Sign in

Skin Care Professional Makes Her Mark in Global Skin Care

Nicole Urbanowicz December 2012 issue of Skin Inc. magazine
Linda Harding-Bond image

Linda Harding-Bond has made her mark as one of the go-to educators and estheticians for global skin types. With an open mind and a universal passion for the skin care industry, the master esthetician, spa consultant and president of Moontide Consulting spent an entire month this year training more than 80 skin care professionals at the The Oberoi Udaivilas, which is part of the Oberoi Group of hotels and resorts, in India.

“That was a major blessing, and I need to keep the momentum going,” says Harding-Bond. “I don’t have a minute to waste.”

That’s just one aspect of her life. The 18-year professional skin care industry veteran, who was honored by Philadelphia Style magazine in 2005 for the “Best Facial” and “Best Waxing” in the city, also works at the Rescue Rittenhouse Spa in Philadelphia. With her innate knack for education—her father was a teacher—Harding-Bond began to focus on offering culturally aware spa training services and instructing other skin care professionals on client engagement.

“If you understand a person’s skin and if you really see the person, you’re better able to engage with them. And sales begins with engagement. If you’re not able to engage the client, you won’t be able to sell them anything,” she explains.

Harding-Bond’s focus on ethnic skin care evolved as a result of her own skin issues that began to emerge shortly after she finished high school. “It was really heart-breaking. I went to dermatologists; very few people could help me. At the time, tretinoin just came out, so I spent a year in a lot of pain. That taught me what I could and could not do with my skin. Years later, when I went to esthetics school, my whole thought was, if I can’t do a facial on my mother or my sister, what good am I? What I recognized in esthetics school was that they weren’t teaching me about my particular skin,” she says.

After graduating from Von Lee International School of Aesthetics in Pikesville, Maryland, she returned to Pennsylvania, got a second license to work in the state, and started working with as many different types of clients as possible of various ethnicities. Since then, she emphasizes the importance of educating estheticians about the burgeoning global ethnic skin care market; however, she warns there’s a gap in education at many esthetics schools and training programs in this particular area. “For skin of color, there’s no curriculum that’s built into the basic esthetician training, so to speak,” says Harding-Bond.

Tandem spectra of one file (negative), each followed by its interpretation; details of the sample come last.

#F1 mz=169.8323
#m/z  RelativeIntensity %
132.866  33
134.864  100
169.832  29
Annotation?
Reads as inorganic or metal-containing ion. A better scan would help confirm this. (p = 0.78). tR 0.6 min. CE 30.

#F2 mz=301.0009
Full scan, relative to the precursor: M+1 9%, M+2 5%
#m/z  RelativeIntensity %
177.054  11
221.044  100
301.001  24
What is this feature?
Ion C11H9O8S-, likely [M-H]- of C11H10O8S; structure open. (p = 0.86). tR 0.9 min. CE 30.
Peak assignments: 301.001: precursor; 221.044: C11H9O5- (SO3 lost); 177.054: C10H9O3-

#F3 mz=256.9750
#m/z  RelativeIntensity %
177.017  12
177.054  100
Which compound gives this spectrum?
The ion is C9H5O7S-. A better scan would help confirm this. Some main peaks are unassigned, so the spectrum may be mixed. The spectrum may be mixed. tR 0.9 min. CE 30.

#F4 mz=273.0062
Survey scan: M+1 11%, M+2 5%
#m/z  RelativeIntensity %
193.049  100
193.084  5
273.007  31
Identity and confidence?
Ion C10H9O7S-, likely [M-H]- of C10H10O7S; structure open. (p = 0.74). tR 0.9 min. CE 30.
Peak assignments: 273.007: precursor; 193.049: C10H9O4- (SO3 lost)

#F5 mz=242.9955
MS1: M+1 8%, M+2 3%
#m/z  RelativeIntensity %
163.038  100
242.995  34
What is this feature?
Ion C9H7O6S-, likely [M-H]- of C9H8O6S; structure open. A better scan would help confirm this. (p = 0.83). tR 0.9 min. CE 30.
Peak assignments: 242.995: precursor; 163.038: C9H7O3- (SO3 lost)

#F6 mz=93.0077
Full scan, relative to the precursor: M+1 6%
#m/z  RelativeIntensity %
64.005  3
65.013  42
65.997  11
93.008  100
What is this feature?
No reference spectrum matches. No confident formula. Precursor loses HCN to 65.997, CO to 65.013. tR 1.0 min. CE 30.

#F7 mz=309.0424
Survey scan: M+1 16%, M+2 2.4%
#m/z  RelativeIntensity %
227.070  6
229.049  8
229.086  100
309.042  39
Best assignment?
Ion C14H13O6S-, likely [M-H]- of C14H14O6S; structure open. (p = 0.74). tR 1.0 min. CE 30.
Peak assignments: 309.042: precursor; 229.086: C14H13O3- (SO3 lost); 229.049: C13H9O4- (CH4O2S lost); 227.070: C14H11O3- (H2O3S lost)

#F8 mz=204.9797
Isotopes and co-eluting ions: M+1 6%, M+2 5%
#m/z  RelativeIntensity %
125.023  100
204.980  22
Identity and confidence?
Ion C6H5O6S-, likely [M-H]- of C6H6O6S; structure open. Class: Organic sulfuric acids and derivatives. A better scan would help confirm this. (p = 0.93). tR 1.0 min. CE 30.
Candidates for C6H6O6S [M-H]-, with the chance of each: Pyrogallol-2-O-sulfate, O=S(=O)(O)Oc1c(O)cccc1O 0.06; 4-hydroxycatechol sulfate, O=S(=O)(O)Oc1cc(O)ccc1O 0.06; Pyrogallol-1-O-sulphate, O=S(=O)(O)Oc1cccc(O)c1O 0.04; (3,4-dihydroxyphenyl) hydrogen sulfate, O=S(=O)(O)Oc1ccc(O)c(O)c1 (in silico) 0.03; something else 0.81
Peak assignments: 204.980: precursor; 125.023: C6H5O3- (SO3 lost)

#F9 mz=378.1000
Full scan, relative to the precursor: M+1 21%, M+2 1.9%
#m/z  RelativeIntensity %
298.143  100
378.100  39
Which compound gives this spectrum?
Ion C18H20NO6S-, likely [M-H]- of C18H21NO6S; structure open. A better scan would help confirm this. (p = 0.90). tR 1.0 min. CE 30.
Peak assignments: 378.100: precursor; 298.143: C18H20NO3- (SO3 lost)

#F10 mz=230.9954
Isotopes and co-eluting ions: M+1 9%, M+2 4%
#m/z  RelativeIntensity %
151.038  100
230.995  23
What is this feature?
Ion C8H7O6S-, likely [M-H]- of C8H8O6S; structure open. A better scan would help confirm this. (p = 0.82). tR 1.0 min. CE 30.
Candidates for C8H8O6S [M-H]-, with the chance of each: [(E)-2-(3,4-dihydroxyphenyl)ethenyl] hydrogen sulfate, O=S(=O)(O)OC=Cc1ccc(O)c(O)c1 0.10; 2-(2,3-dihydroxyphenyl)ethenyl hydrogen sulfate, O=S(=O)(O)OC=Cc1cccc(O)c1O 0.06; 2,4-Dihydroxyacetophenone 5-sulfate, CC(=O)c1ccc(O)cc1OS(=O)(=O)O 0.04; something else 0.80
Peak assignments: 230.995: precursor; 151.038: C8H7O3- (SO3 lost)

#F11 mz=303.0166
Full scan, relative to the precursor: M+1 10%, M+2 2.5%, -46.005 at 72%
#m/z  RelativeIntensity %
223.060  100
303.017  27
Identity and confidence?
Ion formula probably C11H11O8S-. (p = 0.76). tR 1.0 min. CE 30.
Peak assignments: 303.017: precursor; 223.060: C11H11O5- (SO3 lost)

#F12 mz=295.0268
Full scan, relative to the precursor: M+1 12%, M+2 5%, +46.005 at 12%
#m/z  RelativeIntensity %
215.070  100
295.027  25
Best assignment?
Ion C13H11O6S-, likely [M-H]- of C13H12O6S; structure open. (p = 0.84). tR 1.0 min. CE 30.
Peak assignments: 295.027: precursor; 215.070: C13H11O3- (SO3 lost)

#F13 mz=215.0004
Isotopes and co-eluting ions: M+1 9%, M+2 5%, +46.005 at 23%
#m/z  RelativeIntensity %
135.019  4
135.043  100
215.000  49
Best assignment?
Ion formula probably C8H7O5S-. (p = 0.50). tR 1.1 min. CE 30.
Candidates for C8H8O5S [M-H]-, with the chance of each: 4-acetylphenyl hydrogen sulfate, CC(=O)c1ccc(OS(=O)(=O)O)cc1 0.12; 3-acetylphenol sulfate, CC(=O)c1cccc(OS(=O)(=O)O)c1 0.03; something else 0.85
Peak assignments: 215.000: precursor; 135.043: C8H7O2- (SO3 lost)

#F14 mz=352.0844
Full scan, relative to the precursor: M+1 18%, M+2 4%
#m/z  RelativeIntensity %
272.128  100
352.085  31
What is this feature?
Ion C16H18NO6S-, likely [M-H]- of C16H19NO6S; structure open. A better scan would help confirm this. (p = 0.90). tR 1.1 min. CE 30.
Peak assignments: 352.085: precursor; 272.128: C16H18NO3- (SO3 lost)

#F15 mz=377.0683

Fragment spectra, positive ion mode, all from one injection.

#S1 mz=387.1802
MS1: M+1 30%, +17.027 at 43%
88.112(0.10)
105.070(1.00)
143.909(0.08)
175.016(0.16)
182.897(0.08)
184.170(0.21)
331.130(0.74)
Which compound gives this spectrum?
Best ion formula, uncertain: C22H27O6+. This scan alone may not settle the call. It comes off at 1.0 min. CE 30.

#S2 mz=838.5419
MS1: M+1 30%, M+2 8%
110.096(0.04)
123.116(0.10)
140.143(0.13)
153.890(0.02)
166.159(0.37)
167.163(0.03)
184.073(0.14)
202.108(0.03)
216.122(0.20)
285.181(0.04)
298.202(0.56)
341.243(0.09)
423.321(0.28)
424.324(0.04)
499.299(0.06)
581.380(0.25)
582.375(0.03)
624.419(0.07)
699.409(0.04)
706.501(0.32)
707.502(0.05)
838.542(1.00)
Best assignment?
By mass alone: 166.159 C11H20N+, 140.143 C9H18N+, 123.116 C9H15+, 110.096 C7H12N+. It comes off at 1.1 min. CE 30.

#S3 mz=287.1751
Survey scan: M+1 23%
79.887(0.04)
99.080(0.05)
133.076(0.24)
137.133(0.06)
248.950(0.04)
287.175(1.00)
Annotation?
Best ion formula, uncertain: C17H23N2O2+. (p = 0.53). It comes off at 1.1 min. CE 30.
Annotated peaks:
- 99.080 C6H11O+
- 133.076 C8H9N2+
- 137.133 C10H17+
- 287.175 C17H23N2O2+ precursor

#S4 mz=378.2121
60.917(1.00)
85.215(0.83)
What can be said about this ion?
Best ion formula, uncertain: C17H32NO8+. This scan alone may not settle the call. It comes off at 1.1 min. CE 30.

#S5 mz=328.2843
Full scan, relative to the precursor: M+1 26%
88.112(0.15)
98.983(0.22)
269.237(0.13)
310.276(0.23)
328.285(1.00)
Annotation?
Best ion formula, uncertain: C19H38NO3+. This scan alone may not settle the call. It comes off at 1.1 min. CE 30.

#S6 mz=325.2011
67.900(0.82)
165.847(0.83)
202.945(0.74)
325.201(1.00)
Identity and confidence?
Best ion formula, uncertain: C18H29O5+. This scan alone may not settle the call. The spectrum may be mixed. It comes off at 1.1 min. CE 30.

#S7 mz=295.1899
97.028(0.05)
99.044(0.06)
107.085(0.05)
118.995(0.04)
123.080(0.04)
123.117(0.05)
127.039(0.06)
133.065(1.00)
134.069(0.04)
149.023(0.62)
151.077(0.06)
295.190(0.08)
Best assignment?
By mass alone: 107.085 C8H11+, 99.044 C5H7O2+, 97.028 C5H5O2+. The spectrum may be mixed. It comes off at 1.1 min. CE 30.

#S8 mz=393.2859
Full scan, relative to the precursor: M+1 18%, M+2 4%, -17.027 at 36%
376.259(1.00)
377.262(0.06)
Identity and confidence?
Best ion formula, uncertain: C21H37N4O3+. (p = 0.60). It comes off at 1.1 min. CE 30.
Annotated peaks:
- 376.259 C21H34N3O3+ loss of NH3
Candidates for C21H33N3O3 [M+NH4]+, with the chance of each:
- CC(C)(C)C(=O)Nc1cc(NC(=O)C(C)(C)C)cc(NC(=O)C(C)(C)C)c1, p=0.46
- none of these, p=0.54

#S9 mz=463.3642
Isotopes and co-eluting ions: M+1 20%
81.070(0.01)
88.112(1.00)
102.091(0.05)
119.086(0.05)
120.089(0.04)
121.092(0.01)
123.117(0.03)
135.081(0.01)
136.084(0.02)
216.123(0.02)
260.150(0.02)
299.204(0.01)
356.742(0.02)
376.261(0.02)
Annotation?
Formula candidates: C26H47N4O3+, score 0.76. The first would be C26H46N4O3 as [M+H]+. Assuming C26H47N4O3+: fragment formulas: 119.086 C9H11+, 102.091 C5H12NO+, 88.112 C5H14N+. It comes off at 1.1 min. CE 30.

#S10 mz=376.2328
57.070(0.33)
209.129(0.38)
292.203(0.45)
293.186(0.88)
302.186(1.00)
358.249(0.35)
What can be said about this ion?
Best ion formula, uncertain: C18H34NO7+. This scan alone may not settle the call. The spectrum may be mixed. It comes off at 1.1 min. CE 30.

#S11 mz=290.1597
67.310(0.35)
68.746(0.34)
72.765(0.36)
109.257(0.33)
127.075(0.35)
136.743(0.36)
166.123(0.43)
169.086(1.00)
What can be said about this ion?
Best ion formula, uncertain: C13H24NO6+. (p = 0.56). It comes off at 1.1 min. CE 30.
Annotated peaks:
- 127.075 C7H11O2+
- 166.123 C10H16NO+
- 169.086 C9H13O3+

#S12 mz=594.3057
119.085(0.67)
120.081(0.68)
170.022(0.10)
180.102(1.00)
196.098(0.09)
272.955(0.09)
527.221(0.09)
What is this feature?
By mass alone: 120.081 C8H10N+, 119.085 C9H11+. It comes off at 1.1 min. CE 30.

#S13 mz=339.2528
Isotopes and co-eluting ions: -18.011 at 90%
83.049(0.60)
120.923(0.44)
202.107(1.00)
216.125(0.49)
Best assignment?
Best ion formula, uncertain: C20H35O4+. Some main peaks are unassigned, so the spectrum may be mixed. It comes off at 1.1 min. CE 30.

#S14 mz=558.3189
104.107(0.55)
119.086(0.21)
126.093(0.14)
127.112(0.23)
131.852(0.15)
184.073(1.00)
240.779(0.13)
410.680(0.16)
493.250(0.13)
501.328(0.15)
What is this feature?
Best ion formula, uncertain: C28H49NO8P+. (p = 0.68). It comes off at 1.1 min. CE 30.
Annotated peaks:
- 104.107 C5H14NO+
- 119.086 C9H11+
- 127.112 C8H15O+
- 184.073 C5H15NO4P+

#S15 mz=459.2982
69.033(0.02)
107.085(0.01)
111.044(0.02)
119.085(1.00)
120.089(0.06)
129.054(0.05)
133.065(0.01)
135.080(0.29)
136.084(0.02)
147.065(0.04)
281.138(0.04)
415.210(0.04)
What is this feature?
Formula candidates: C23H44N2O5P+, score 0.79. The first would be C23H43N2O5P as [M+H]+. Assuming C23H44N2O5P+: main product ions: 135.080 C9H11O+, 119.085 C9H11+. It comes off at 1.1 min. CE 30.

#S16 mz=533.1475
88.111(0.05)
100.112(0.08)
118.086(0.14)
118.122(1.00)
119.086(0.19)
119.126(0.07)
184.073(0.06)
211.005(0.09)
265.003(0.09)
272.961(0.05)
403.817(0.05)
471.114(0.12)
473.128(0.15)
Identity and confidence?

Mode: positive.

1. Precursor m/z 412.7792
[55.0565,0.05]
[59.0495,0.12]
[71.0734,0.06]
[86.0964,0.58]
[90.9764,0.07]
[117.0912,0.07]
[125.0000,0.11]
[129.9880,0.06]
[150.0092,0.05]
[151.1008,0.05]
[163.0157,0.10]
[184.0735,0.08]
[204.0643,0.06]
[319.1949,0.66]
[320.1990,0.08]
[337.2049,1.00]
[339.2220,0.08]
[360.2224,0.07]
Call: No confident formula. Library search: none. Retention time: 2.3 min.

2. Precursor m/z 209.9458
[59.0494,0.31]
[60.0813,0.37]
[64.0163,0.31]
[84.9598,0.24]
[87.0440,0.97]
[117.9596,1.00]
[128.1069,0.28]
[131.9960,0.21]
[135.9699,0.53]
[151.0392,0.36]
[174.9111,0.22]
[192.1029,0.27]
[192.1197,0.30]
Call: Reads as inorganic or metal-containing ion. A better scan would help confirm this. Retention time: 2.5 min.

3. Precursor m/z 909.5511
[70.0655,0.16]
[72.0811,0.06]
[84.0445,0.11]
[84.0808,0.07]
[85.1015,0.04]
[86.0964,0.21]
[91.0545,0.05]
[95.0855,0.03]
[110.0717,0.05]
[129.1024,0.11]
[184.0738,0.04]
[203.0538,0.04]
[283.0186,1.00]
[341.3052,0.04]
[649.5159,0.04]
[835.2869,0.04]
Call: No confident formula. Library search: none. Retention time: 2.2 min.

Helping to bridge the education gap, she writes commentary for The Huffington Post and launched the website in 2006, which educates skin care professionals about how to address ethnic skin care issues, and features 10 tips on getting and keeping ethnic clients.

“I have people writing to me all of the time. If you have higher concentrations of melanin in your skin— if you are of Hispanic, Asian, African descent; even if you are Sicilian—people don’t really know what to do with your skin … often, damage is done,” says Harding-Bond. “When the skin perceives any damage is taking place, you create hyperpigmentation. That’s serious. This is a global issue.”

She also launched Moontide Consulting in 2006 to work with spa facilities, including a number of high-profile hotel spas. In her opinion, the universal key to a successful spa is recognizing untapped market potential, being inclusive and having a welcoming vibe for all. “You are uniquely qualified. You have to bring that belief in yourself,” she says. When it comes to clients: “You have to smile,” she adds, and the little details make big impact. If you really want people to feel welcome: “Get robes that fit people. Everybody is not a size two or a four,” she says. Honesty also has universal appeal. “You have to be scrupulously honest … that’s how you develop a relationship,” she shares.

Harding-Bond herself never dreamed she would be consulting with high-profile clients, such as the Oberoi and Chris Blackwell’s Golden Eye Hotel & Resort in Jamaica, but she’s not stopping until she reaches her goal of training professionals about ethnic skin care at all of the top 10 hotel groups. “You have to have faith and positive energy, and if you do the work, it will happen,” she says.

Nicole Urbanowicz is a contributor to Skin Inc. magazine, and is the associate editor of Perfumer & Flavorist magazine. Her articles have also appeared in various media outlets, including The Wall Street Journal, the Associated Press and WWD Accessories.

Related Content